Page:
DUP: Ginetta, tell us about your role as editor and your overall goals for the publication.
Ginetta: I am the fourth faculty editor of the journal. However, I’ve been involved with Meridians from its inception actually, because I joined the faculty at Smith College just after Meridians was conceived, if you will, and was there when it was birthed on campus. It’s the brainchild, the baby, of what used to be the Women’s Studies program. The first editorial group was a collective of Smith faculty (whose names are listed on our masthead, by the way). From there they expanded into a Smith-Wesleyan collective because Wesleyan University Press agreed to publish Meridians. Thus, after I was published in Meridians Volume 1, Number 1, I became part of what was then the Smith-Wesleyan Editorial Group.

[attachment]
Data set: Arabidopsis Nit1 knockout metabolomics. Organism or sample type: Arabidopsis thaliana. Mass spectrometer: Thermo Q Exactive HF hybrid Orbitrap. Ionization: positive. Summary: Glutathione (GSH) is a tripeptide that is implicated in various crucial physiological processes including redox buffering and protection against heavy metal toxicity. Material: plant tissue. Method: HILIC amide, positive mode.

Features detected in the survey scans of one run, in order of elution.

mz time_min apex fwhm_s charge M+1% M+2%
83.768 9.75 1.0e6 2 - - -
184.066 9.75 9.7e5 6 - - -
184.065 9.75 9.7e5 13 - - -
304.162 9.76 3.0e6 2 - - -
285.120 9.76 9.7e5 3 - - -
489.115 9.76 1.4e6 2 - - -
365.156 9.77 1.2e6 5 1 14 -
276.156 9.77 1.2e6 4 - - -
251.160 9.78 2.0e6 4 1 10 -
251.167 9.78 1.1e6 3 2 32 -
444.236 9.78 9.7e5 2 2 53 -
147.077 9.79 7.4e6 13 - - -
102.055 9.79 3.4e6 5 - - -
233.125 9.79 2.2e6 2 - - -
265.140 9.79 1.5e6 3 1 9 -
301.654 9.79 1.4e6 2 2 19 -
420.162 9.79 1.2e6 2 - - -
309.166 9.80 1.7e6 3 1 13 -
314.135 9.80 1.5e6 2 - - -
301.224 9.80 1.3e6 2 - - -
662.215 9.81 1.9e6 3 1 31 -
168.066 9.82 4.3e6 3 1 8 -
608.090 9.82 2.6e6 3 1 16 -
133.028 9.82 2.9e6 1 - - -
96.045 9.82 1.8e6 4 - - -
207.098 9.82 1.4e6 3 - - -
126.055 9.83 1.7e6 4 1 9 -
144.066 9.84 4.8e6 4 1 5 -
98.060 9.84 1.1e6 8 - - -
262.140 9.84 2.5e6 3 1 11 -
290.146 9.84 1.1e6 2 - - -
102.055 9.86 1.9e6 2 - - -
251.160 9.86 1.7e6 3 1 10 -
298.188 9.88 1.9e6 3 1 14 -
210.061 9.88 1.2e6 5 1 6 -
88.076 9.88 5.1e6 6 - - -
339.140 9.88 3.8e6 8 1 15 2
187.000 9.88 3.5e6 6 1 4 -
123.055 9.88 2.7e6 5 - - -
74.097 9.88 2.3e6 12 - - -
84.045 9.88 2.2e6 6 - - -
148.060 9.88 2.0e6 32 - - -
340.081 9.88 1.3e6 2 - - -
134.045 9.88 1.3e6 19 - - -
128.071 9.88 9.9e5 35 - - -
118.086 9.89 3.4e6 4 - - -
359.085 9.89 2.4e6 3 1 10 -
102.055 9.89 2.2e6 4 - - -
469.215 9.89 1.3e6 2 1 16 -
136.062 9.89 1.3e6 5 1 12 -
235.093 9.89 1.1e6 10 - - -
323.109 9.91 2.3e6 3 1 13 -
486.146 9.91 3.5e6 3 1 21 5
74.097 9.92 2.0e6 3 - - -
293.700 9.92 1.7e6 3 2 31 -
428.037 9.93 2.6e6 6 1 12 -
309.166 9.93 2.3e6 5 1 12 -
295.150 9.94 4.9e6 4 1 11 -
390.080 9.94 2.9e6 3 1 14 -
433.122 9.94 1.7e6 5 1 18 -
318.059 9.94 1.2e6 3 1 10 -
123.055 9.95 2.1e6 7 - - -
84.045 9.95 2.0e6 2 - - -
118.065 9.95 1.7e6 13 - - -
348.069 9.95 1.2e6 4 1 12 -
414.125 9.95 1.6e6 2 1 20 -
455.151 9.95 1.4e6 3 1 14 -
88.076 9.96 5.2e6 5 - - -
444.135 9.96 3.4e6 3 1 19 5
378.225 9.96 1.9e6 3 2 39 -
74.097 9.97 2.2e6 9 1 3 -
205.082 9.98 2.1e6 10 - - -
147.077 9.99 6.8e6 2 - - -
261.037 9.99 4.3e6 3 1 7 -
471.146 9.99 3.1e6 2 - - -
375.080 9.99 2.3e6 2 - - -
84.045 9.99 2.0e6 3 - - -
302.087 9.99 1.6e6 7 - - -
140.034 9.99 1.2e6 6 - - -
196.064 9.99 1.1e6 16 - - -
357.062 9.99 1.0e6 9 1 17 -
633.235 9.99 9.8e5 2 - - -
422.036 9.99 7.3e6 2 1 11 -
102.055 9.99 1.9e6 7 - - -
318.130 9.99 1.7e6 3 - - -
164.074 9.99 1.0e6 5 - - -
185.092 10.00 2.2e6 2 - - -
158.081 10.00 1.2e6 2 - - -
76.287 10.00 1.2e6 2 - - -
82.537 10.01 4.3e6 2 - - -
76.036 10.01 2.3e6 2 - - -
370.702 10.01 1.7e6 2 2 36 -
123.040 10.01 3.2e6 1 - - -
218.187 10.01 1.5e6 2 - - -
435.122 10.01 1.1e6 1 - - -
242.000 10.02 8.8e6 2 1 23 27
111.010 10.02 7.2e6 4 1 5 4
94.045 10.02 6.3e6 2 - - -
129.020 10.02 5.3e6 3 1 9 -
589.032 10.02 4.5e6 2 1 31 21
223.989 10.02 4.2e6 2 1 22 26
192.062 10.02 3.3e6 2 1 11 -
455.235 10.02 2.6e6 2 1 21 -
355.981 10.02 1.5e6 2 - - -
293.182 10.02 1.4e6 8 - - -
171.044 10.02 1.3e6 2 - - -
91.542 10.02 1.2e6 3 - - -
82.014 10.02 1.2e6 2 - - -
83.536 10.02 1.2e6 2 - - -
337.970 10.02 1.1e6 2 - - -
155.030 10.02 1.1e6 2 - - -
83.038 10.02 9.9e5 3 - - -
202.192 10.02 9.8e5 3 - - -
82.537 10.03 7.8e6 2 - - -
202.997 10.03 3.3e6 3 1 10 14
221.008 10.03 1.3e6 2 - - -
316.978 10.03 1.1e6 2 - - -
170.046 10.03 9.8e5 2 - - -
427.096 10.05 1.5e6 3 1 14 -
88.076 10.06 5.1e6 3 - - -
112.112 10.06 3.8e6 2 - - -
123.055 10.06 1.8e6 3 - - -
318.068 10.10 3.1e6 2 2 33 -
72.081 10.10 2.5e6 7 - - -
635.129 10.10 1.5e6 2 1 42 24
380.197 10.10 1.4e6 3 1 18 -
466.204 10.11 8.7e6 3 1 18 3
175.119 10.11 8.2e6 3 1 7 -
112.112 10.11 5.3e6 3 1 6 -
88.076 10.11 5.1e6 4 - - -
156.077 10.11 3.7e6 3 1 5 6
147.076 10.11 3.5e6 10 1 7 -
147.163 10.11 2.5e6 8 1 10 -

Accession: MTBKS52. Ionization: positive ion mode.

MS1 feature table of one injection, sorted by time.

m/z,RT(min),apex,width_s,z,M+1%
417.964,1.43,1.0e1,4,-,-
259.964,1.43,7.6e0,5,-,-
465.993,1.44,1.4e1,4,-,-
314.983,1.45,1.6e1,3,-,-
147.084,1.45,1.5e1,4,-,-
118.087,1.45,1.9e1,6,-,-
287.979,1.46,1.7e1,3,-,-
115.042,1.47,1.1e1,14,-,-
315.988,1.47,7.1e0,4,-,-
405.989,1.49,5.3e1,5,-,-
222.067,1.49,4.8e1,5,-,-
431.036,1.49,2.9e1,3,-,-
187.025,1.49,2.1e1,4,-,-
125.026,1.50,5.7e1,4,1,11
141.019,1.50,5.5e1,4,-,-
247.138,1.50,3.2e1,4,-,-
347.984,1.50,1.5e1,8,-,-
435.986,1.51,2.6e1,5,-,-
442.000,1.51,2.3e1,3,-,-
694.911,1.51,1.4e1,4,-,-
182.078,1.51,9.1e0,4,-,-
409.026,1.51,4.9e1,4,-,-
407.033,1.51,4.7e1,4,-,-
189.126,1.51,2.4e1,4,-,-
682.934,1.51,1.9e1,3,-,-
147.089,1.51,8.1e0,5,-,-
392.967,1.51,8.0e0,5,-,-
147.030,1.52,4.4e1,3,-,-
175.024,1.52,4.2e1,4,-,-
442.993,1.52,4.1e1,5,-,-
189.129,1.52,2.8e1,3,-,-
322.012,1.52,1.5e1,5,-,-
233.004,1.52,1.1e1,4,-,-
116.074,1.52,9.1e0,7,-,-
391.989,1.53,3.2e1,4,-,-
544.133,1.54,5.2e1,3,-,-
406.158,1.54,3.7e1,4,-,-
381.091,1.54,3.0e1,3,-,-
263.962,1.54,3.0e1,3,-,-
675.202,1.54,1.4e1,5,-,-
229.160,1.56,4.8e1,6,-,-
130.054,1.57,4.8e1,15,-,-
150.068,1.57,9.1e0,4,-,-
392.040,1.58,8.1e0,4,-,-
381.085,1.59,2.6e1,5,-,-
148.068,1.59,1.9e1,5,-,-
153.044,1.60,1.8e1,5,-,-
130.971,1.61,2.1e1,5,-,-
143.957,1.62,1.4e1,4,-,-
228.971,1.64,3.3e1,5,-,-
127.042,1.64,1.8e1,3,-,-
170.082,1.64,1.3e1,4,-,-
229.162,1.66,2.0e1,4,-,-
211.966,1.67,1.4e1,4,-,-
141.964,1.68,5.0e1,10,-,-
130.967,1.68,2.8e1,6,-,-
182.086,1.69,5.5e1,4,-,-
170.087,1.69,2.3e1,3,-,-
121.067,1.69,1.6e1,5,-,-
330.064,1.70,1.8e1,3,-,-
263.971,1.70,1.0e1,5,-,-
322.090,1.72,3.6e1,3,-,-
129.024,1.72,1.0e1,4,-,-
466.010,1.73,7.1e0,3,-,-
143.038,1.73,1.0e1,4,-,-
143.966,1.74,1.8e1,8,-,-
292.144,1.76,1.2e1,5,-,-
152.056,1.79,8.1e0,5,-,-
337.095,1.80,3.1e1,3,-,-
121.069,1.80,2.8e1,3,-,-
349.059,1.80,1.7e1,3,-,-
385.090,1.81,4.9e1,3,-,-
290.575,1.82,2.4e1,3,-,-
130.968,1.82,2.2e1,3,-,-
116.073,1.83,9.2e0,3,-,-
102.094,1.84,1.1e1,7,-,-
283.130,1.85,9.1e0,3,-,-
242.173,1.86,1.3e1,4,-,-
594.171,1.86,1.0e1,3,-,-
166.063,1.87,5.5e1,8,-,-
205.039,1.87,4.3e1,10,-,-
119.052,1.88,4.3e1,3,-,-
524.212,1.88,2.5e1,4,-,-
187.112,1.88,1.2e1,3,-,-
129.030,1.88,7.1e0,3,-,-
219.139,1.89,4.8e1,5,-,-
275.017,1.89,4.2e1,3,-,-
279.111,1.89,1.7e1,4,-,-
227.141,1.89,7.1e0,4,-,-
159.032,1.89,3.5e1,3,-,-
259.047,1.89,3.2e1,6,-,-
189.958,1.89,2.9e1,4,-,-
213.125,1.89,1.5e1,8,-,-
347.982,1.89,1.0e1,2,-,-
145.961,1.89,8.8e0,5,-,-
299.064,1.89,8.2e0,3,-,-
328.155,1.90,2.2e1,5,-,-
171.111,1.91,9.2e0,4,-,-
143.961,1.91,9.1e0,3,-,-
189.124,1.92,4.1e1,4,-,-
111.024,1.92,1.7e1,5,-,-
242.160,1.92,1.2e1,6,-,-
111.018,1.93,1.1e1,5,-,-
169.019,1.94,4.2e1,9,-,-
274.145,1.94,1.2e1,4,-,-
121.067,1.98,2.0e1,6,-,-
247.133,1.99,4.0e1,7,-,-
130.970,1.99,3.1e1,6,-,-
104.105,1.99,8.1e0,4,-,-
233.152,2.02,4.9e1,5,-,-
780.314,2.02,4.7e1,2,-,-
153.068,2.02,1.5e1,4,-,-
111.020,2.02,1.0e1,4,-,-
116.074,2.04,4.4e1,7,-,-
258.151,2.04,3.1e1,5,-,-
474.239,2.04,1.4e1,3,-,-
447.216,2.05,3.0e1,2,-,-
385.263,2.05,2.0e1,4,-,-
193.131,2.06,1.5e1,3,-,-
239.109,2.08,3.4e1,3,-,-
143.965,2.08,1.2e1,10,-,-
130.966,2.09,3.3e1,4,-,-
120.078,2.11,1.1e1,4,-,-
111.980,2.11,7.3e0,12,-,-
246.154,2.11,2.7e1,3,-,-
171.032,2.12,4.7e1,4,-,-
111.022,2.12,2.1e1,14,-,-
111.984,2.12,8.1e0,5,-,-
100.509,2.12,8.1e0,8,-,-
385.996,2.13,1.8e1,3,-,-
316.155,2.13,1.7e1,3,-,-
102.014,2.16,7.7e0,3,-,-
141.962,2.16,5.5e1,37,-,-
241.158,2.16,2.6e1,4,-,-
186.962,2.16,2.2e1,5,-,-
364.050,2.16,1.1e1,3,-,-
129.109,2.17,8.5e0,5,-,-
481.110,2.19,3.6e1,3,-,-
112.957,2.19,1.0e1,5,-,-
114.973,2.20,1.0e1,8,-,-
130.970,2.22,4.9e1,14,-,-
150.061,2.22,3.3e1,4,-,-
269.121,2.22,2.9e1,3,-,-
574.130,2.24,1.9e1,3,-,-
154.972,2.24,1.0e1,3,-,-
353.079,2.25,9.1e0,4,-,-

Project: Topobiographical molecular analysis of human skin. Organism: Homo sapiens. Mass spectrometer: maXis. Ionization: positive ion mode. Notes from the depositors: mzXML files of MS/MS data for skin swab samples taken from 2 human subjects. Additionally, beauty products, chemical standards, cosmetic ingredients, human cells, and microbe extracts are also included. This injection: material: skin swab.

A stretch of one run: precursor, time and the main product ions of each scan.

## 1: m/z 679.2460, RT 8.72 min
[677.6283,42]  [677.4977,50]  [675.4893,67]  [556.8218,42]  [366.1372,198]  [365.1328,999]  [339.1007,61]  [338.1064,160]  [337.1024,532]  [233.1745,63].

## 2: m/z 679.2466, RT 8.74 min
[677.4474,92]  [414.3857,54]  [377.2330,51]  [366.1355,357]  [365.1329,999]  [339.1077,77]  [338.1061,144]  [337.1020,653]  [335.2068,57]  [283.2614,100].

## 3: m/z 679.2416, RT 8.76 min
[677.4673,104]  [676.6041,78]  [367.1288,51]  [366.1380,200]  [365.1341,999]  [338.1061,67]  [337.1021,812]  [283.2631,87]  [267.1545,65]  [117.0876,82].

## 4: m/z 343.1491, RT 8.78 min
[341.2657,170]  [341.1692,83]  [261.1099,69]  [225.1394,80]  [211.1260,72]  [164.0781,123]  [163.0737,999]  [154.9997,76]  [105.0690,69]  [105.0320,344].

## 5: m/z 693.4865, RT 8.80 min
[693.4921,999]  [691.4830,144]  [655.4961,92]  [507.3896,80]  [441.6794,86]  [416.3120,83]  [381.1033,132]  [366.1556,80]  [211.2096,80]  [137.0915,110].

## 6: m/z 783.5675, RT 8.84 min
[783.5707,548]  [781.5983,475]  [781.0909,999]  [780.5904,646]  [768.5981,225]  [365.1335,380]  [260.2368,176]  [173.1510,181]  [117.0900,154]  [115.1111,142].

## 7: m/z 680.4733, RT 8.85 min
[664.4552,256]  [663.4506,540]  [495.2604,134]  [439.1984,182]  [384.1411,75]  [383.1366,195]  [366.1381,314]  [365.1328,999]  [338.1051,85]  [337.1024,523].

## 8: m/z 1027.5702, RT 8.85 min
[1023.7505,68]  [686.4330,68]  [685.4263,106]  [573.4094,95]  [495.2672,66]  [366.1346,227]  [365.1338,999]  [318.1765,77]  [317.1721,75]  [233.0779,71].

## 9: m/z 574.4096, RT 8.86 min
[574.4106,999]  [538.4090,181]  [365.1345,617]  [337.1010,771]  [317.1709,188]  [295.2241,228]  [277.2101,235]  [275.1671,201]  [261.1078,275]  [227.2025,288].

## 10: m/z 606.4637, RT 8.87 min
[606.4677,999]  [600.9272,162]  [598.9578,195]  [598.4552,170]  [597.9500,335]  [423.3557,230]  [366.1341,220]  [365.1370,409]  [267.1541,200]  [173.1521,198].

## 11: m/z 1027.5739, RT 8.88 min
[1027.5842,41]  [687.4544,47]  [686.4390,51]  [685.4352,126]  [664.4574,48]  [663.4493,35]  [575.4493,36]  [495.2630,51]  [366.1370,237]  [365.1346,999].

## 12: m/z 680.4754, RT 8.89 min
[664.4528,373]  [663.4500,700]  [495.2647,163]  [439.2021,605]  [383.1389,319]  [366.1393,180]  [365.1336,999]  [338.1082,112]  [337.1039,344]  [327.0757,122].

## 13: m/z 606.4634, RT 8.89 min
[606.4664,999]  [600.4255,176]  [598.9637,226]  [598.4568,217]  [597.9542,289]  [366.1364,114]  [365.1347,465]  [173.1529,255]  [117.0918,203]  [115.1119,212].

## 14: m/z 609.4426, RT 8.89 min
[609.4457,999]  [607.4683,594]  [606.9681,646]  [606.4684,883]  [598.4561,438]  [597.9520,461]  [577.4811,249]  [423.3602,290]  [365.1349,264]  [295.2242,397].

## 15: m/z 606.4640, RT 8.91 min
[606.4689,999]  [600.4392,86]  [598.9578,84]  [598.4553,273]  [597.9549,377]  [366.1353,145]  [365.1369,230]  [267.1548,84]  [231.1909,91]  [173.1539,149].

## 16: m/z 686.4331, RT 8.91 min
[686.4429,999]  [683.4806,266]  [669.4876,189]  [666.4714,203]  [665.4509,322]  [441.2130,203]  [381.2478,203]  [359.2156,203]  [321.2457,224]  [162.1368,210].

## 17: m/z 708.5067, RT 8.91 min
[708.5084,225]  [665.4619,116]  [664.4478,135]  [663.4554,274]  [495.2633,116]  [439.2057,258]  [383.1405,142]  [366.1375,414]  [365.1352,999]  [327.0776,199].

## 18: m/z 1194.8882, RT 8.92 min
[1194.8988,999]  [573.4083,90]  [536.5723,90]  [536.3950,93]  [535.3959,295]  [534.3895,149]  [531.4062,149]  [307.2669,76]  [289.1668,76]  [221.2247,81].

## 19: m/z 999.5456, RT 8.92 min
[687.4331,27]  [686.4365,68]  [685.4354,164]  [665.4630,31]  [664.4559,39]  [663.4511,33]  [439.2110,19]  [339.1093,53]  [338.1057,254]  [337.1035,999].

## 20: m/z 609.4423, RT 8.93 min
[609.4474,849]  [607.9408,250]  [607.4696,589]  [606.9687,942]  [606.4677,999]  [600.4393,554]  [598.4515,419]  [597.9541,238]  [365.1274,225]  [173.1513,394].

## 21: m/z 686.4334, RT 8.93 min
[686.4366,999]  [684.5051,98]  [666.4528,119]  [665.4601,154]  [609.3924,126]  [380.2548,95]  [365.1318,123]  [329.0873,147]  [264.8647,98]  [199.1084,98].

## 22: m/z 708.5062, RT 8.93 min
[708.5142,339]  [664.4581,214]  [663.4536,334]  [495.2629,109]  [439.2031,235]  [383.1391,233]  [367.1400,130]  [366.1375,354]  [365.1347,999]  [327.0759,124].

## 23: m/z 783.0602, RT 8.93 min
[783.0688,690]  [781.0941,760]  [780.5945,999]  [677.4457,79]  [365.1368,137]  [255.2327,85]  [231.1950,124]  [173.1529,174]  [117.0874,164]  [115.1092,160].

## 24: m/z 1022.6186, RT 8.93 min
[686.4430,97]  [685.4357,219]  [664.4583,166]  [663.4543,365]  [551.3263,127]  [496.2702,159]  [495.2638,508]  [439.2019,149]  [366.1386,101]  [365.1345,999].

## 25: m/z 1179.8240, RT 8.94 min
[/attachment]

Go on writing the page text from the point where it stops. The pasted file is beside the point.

Now, as editor, my role is establishing the intellectual vision of the journal moving forward. I’m a Latin Americanist who also does Afro-diasporic work, a Latin@ studies scholar who does feminist work, and a women’s studies scholar who does woman of color work, so my networks are somewhat different than my predecessors. I am really interested in growing the existing transnational part of our journal’s mandate and, by extension, its multilingualism. Having languages other than English represented in our submissions, whether those are scholarly essays or creative work, is important to us. We are moving in that direction already.
DUP: What are some of the highlights over the past year in your role as editor?